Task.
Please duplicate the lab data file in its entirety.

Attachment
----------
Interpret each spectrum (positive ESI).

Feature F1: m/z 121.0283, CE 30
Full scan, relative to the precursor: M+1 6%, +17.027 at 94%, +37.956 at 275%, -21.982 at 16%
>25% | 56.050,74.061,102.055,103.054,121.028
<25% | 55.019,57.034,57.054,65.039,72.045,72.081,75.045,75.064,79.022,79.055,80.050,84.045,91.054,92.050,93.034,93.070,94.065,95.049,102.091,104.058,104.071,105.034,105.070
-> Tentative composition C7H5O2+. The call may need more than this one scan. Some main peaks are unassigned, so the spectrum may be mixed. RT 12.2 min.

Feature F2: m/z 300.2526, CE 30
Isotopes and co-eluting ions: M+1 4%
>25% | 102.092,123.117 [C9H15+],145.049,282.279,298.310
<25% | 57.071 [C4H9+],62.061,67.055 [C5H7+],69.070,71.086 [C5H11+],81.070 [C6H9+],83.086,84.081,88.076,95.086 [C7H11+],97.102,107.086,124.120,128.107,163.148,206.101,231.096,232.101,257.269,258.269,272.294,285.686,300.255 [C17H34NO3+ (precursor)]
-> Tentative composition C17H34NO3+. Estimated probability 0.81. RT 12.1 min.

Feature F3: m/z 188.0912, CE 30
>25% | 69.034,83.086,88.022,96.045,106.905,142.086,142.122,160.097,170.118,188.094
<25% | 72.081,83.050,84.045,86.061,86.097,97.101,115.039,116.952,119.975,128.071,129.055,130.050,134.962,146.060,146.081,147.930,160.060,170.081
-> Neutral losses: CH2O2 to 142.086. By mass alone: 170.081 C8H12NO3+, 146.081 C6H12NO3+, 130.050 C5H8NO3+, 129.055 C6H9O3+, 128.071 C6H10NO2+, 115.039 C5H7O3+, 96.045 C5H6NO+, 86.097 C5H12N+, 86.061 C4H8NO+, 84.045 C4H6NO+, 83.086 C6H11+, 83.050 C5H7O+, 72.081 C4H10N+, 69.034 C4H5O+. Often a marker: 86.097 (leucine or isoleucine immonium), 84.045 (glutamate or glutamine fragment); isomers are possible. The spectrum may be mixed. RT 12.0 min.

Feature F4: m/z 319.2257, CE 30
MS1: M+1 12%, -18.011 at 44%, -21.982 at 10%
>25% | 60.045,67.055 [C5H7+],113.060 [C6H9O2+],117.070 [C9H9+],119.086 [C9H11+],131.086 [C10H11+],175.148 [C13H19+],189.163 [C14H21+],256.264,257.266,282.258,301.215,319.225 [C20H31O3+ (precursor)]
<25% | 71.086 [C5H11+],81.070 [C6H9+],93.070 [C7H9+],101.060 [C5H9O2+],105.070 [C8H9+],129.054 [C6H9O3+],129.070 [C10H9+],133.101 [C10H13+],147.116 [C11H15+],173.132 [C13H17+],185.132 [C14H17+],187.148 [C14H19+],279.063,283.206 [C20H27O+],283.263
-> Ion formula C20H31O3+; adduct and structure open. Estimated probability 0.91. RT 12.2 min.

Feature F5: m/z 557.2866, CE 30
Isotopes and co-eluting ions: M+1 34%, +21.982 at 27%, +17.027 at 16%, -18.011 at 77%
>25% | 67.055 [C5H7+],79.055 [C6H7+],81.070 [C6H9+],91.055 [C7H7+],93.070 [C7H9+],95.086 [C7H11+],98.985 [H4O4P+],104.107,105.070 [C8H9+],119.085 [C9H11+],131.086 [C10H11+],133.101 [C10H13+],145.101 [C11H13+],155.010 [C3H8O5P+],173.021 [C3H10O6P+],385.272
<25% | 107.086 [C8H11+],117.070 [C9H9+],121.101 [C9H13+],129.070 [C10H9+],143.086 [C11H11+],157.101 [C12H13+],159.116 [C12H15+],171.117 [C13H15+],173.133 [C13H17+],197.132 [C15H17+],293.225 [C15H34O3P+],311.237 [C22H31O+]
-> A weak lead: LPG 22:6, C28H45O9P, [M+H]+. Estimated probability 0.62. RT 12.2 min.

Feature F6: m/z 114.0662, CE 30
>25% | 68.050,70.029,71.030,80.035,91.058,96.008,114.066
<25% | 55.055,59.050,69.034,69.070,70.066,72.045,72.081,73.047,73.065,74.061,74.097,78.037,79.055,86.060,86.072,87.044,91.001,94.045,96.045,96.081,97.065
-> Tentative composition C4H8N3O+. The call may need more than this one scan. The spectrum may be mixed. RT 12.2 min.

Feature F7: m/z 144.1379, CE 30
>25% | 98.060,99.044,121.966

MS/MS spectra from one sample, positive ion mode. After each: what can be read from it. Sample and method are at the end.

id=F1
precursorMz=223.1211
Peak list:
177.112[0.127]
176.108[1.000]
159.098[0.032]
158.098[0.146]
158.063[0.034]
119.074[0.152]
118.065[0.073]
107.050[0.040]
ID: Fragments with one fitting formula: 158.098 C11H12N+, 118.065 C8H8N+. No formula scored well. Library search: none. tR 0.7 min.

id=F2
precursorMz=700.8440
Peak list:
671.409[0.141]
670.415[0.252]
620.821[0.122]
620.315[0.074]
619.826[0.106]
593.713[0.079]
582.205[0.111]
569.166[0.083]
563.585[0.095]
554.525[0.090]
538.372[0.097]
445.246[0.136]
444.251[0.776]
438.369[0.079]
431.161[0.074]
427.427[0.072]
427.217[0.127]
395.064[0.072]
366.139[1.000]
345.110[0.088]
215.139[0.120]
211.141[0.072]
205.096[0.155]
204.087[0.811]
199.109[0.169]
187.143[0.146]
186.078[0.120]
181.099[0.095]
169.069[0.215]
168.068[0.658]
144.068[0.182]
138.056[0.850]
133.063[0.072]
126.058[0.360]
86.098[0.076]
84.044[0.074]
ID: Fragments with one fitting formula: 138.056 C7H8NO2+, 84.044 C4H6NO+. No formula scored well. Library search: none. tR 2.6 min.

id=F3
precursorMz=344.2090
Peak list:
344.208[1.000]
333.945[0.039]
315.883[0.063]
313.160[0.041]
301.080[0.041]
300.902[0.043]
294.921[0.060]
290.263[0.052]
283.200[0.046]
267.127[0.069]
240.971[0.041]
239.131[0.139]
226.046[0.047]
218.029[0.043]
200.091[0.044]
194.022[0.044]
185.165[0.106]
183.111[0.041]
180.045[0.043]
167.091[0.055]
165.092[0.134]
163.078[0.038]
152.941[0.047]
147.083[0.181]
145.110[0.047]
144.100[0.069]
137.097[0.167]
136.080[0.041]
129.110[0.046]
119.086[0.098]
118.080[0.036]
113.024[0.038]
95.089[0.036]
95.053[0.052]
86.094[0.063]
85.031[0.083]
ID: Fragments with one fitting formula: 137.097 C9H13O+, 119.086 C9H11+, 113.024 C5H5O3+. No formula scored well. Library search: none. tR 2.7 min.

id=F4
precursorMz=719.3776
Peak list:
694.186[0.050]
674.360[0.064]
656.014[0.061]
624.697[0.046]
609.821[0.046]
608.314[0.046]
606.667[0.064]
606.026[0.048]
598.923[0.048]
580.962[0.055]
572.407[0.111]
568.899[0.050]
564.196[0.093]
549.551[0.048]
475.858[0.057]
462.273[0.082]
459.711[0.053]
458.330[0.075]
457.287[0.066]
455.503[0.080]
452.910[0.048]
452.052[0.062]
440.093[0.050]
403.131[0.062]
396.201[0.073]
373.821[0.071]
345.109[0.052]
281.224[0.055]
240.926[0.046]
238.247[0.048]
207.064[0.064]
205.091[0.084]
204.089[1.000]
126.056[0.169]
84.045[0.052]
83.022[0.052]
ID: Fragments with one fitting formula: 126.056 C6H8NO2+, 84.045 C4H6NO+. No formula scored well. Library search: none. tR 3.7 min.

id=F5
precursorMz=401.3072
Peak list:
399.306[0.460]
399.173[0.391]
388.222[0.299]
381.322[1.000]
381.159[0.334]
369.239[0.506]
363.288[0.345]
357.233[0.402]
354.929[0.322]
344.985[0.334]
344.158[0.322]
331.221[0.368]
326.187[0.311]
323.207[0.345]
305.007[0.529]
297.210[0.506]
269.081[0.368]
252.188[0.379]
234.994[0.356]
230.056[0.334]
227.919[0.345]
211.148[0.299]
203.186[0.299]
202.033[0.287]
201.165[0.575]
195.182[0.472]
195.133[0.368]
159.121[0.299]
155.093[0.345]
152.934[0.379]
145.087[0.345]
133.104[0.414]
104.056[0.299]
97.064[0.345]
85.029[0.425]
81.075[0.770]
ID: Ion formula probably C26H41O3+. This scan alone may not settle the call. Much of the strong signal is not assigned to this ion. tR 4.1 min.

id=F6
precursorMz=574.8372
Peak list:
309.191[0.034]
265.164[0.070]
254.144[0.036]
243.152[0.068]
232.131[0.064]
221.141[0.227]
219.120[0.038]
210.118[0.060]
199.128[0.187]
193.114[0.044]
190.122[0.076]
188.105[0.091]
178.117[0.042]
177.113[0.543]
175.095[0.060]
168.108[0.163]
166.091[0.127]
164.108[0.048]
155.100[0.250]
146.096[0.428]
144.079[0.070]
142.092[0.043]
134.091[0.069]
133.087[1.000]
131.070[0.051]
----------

Interpret each spectrum (positive ESI).

Feature F1: m/z 121.0283, CE 30
Full scan, relative to the precursor: M+1 6%, +17.027 at 94%, +37.956 at 275%, -21.982 at 16%
>25% | 56.050,74.061,102.055,103.054,121.028
<25% | 55.019,57.034,57.054,65.039,72.045,72.081,75.045,75.064,79.022,79.055,80.050,84.045,91.054,92.050,93.034,93.070,94.065,95.049,102.091,104.058,104.071,105.034,105.070
-> Tentative composition C7H5O2+. The call may need more than this one scan. Some main peaks are unassigned, so the spectrum may be mixed. RT 12.2 min.

Feature F2: m/z 300.2526, CE 30
Isotopes and co-eluting ions: M+1 4%
>25% | 102.092,123.117 [C9H15+],145.049,282.279,298.310
<25% | 57.071 [C4H9+],62.061,67.055 [C5H7+],69.070,71.086 [C5H11+],81.070 [C6H9+],83.086,84.081,88.076,95.086 [C7H11+],97.102,107.086,124.120,128.107,163.148,206.101,231.096,232.101,257.269,258.269,272.294,285.686,300.255 [C17H34NO3+ (precursor)]
-> Tentative composition C17H34NO3+. Estimated probability 0.81. RT 12.1 min.

Feature F3: m/z 188.0912, CE 30
>25% | 69.034,83.086,88.022,96.045,106.905,142.086,142.122,160.097,170.118,188.094
<25% | 72.081,83.050,84.045,86.061,86.097,97.101,115.039,116.952,119.975,128.071,129.055,130.050,134.962,146.060,146.081,147.930,160.060,170.081
-> Neutral losses: CH2O2 to 142.086. By mass alone: 170.081 C8H12NO3+, 146.081 C6H12NO3+, 130.050 C5H8NO3+, 129.055 C6H9O3+, 128.071 C6H10NO2+, 115.039 C5H7O3+, 96.045 C5H6NO+, 86.097 C5H12N+, 86.061 C4H8NO+, 84.045 C4H6NO+, 83.086 C6H11+, 83.050 C5H7O+, 72.081 C4H10N+, 69.034 C4H5O+. Often a marker: 86.097 (leucine or isoleucine immonium), 84.045 (glutamate or glutamine fragment); isomers are possible. The spectrum may be mixed. RT 12.0 min.

Feature F4: m/z 319.2257, CE 30
MS1: M+1 12%, -18.011 at 44%, -21.982 at 10%
>25% | 60.045,67.055 [C5H7+],113.060 [C6H9O2+],117.070 [C9H9+],119.086 [C9H11+],131.086 [C10H11+],175.148 [C13H19+],189.163 [C14H21+],256.264,257.266,282.258,301.215,319.225 [C20H31O3+ (precursor)]
<25% | 71.086 [C5H11+],81.070 [C6H9+],93.070 [C7H9+],101.060 [C5H9O2+],105.070 [C8H9+],129.054 [C6H9O3+],129.070 [C10H9+],133.101 [C10H13+],147.116 [C11H15+],173.132 [C13H17+],185.132 [C14H17+],187.148 [C14H19+],279.063,283.206 [C20H27O+],283.263
-> Ion formula C20H31O3+; adduct and structure open. Estimated probability 0.91. RT 12.2 min.

Feature F5: m/z 557.2866, CE 30
Isotopes and co-eluting ions: M+1 34%, +21.982 at 27%, +17.027 at 16%, -18.011 at 77%
>25% | 67.055 [C5H7+],79.055 [C6H7+],81.070 [C6H9+],91.055 [C7H7+],93.070 [C7H9+],95.086 [C7H11+],98.985 [H4O4P+],104.107,105.070 [C8H9+],119.085 [C9H11+],131.086 [C10H11+],133.101 [C10H13+],145.101 [C11H13+],155.010 [C3H8O5P+],173.021 [C3H10O6P+],385.272
<25% | 107.086 [C8H11+],117.070 [C9H9+],121.101 [C9H13+],129.070 [C10H9+],143.086 [C11H11+],157.101 [C12H13+],159.116 [C12H15+],171.117 [C13H15+],173.133 [C13H17+],197.132 [C15H17+],293.225 [C15H34O3P+],311.237 [C22H31O+]
-> A weak lead: LPG 22:6, C28H45O9P, [M+H]+. Estimated probability 0.62. RT 12.2 min.

Feature F6: m/z 114.0662, CE 30
>25% | 68.050,70.029,71.030,80.035,91.058,96.008,114.066
<25% | 55.055,59.050,69.034,69.070,70.066,72.045,72.081,73.047,73.065,74.061,74.097,78.037,79.055,86.060,86.072,87.044,91.001,94.045,96.045,96.081,97.065
-> Tentative composition C4H8N3O+. The call may need more than this one scan. The spectrum may be mixed. RT 12.2 min.

Feature F7: m/z 144.1379, CE 30
>25% | 98.060,99.044,121.966

MS/MS spectra from one sample, positive ion mode. After each: what can be read from it. Sample and method are at the end.

id=F1
precursorMz=223.1211
Peak list:
177.112[0.127]
176.108[1.000]
159.098[0.032]
158.098[0.146]
158.063[0.034]
119.074[0.152]
118.065[0.073]
107.050[0.040]
ID: Fragments with one fitting formula: 158.098 C11H12N+, 118.065 C8H8N+. No formula scored well. Library search: none. tR 0.7 min.

id=F2
precursorMz=700.8440
Peak list:
671.409[0.141]
670.415[0.252]
620.821[0.122]
620.315[0.074]
619.826[0.106]
593.713[0.079]
582.205[0.111]
569.166[0.083]
563.585[0.095]
554.525[0.090]
538.372[0.097]
445.246[0.136]
444.251[0.776]
438.369[0.079]
431.161[0.074]
427.427[0.072]
427.217[0.127]
395.064[0.072]
366.139[1.000]
345.110[0.088]
215.139[0.120]
211.141[0.072]
205.096[0.155]
204.087[0.811]
199.109[0.169]
187.143[0.146]
186.078[0.120]
181.099[0.095]
169.069[0.215]
168.068[0.658]
144.068[0.182]
138.056[0.850]
133.063[0.072]
126.058[0.360]
86.098[0.076]
84.044[0.074]
ID: Fragments with one fitting formula: 138.056 C7H8NO2+, 84.044 C4H6NO+. No formula scored well. Library search: none. tR 2.6 min.

id=F3
precursorMz=344.2090
Peak list:
344.208[1.000]
333.945[0.039]
315.883[0.063]
313.160[0.041]
301.080[0.041]
300.902[0.043]
294.921[0.060]
290.263[0.052]
283.200[0.046]
267.127[0.069]
240.971[0.041]
239.131[0.139]
226.046[0.047]
218.029[0.043]
200.091[0.044]
194.022[0.044]
185.165[0.106]
183.111[0.041]
180.045[0.043]
167.091[0.055]
165.092[0.134]
163.078[0.038]
152.941[0.047]
147.083[0.181]
145.110[0.047]
144.100[0.069]
137.097[0.167]
136.080[0.041]
129.110[0.046]
119.086[0.098]
118.080[0.036]
113.024[0.038]
95.089[0.036]
95.053[0.052]
86.094[0.063]
85.031[0.083]
ID: Fragments with one fitting formula: 137.097 C9H13O+, 119.086 C9H11+, 113.024 C5H5O3+. No formula scored well. Library search: none. tR 2.7 min.

id=F4
precursorMz=719.3776
Peak list:
694.186[0.050]
674.360[0.064]
656.014[0.061]
624.697[0.046]
609.821[0.046]
608.314[0.046]
606.667[0.064]
606.026[0.048]
598.923[0.048]
580.962[0.055]
572.407[0.111]
568.899[0.050]
564.196[0.093]
549.551[0.048]
475.858[0.057]
462.273[0.082]
459.711[0.053]
458.330[0.075]
457.287[0.066]
455.503[0.080]
452.910[0.048]
452.052[0.062]
440.093[0.050]
403.131[0.062]
396.201[0.073]
373.821[0.071]
345.109[0.052]
281.224[0.055]
240.926[0.046]
238.247[0.048]
207.064[0.064]
205.091[0.084]
204.089[1.000]
126.056[0.169]
84.045[0.052]
83.022[0.052]
ID: Fragments with one fitting formula: 126.056 C6H8NO2+, 84.045 C4H6NO+. No formula scored well. Library search: none. tR 3.7 min.

id=F5
precursorMz=401.3072
Peak list:
399.306[0.460]
399.173[0.391]
388.222[0.299]
381.322[1.000]
381.159[0.334]
369.239[0.506]
363.288[0.345]
357.233[0.402]
354.929[0.322]
344.985[0.334]
344.158[0.322]
331.221[0.368]
326.187[0.311]
323.207[0.345]
305.007[0.529]
297.210[0.506]
269.081[0.368]
252.188[0.379]
234.994[0.356]
230.056[0.334]
227.919[0.345]
211.148[0.299]
203.186[0.299]
202.033[0.287]
201.165[0.575]
195.182[0.472]
195.133[0.368]
159.121[0.299]
155.093[0.345]
152.934[0.379]
145.087[0.345]
133.104[0.414]
104.056[0.299]
97.064[0.345]
85.029[0.425]
81.075[0.770]
ID: Ion formula probably C26H41O3+. This scan alone may not settle the call. Much of the strong signal is not assigned to this ion. tR 4.1 min.

id=F6
precursorMz=574.8372
Peak list:
309.191[0.034]
265.164[0.070]
254.144[0.036]
243.152[0.068]
232.131[0.064]
221.141[0.227]
219.120[0.038]
210.118[0.060]
199.128[0.187]
193.114[0.044]
190.122[0.076]
188.105[0.091]
178.117[0.042]
177.113[0.543]
175.095[0.060]
168.108[0.163]
166.091[0.127]
164.108[0.048]
155.100[0.250]
146.096[0.428]
144.079[0.070]
142.092[0.043]
134.091[0.069]
133.087[1.000]
131.070[0.051]